No guesses on where most of the stuff was manufactured and shipped from. And the entire show was state sponsored with appropriate contracting out to private enterprise.

While IPL is a capitalist dream of Modi and his apparel merchants – what if, well  – just imagine – if the entire IPL paraphernalia were to be original and made available to the masses at a small mark up price that would benefit all? For the record, adidas and Reebok make a 500% profit on what they sell through their outlets, and the state rakes in about Rs 200 crores on taxes levied on IPL 3 related products in the 40 day carnival.

I am in Delhi while I post this. The Commonwealth Games are just 5 months away. The city wears an “under preparation” tattoo everywhere you go. The sporting and residential infrastructure for athletes from all over, will just about be ready – if you are lucky – a day before the games, and hopefully – against hope – will be of international standards.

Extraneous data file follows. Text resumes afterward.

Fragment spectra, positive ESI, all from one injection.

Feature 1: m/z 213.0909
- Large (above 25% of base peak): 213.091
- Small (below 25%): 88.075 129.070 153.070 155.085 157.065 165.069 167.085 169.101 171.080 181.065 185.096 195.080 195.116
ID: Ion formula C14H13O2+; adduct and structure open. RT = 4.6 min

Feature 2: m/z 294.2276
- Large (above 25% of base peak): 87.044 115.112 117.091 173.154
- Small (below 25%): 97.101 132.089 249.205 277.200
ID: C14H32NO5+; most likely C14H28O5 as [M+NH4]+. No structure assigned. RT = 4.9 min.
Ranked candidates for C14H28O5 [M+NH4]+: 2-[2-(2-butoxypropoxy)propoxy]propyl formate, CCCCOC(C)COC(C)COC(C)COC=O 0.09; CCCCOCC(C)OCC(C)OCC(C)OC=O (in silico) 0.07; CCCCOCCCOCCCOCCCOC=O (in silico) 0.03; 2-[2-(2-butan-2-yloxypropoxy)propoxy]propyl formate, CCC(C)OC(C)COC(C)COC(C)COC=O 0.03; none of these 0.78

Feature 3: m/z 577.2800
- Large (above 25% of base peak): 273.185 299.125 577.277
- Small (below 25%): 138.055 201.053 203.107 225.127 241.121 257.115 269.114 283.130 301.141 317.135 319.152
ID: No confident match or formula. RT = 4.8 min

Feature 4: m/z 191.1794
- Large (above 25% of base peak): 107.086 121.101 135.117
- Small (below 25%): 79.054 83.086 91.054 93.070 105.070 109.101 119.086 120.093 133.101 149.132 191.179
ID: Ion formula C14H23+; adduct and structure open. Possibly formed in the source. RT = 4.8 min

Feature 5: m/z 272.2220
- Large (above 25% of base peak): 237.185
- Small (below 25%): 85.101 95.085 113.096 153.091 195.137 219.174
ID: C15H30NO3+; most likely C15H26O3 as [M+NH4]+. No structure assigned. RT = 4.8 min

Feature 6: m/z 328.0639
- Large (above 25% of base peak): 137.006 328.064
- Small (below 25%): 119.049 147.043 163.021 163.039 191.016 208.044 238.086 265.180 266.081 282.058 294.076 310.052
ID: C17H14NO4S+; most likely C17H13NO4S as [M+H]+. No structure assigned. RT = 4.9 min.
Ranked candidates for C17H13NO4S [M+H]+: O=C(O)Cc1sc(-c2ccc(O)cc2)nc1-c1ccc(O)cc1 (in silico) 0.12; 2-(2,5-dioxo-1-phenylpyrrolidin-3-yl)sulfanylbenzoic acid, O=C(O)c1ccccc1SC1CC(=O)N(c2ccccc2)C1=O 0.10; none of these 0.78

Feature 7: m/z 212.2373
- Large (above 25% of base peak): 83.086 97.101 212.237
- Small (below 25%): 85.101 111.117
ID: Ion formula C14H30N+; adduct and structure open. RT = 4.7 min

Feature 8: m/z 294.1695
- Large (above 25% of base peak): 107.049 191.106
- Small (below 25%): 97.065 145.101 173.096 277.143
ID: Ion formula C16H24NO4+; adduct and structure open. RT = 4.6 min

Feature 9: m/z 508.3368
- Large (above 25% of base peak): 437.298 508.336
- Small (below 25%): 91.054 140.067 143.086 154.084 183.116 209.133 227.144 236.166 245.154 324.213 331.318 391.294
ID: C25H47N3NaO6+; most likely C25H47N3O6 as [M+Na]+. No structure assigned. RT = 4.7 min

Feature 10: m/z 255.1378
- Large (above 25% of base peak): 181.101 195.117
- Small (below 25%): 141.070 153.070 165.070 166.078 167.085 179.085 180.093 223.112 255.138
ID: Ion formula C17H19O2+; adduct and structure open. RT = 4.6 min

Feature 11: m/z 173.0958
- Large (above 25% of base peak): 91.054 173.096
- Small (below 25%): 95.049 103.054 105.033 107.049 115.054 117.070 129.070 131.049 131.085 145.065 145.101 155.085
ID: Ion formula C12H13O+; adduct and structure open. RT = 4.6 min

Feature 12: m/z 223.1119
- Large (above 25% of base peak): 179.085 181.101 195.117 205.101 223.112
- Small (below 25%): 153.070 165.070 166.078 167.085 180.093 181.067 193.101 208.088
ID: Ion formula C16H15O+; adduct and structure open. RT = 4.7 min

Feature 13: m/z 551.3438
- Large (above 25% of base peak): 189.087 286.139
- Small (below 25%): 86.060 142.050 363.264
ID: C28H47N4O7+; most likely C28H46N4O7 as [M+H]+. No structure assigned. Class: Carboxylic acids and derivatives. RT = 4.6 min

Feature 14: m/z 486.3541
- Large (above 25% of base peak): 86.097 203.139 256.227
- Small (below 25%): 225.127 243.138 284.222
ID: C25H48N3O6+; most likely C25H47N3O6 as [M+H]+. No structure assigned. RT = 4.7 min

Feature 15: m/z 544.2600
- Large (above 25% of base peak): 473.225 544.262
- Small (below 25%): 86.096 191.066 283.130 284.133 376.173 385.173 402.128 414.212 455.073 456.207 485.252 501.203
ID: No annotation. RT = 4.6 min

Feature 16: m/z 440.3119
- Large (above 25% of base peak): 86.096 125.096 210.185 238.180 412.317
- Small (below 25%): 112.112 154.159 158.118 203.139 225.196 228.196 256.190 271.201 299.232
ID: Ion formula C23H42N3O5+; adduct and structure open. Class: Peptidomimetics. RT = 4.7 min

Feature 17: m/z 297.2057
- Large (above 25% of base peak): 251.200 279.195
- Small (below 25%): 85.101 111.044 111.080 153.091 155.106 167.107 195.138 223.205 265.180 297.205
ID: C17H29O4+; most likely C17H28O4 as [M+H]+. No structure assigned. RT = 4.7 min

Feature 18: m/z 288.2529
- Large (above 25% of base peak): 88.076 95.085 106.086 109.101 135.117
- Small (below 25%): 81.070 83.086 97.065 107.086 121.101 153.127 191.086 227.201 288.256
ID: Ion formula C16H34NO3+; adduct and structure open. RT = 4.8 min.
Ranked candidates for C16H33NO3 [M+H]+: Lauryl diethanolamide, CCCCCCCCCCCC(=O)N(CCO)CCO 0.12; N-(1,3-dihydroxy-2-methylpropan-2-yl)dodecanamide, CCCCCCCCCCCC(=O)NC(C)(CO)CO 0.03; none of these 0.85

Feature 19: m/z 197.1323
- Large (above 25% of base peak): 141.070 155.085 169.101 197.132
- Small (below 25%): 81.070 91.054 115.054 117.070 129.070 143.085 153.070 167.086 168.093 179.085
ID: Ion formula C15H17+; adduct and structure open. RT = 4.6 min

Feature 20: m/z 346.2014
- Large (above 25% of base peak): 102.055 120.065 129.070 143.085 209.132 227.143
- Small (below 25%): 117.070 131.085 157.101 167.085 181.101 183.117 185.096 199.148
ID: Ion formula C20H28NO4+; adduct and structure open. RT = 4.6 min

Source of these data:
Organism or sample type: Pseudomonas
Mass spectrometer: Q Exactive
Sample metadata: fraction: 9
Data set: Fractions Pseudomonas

Delegations after Babu delegations had descended on Beijing 2 years ago to check out what China had done to host the Olympics in 2008. While a lot of work may be clandestinely carried out right while you read this and we may put up a brave face to the outer world that we are all set for our date with September 2010, the one lesson that we haven’t learnt from capitalism and Sydney 2000 and all other global sporting events that were ever held and will ever be held is to master the marketing chutzpah!

I bought my son, the Rs 300 T Shirt – for 2 reasons. First – the obvious – I did NOT WANT to afford the 1,299 T Shirt because Krtin would outgrow the size in the next 6 months. And 2 – there is no guarantee that Mumbai Indians would win IPL 3 and even if they did, will be able to hold on to the trophy the next season – what with 2 more teams thrown in for more chaos and cacophony!

While Krtin figures out this dismal logic of mine and our Babudom figures out a way to save face at the forthcoming Commonwealth Games…

Have a Great Weekend…

Ravi Kodukula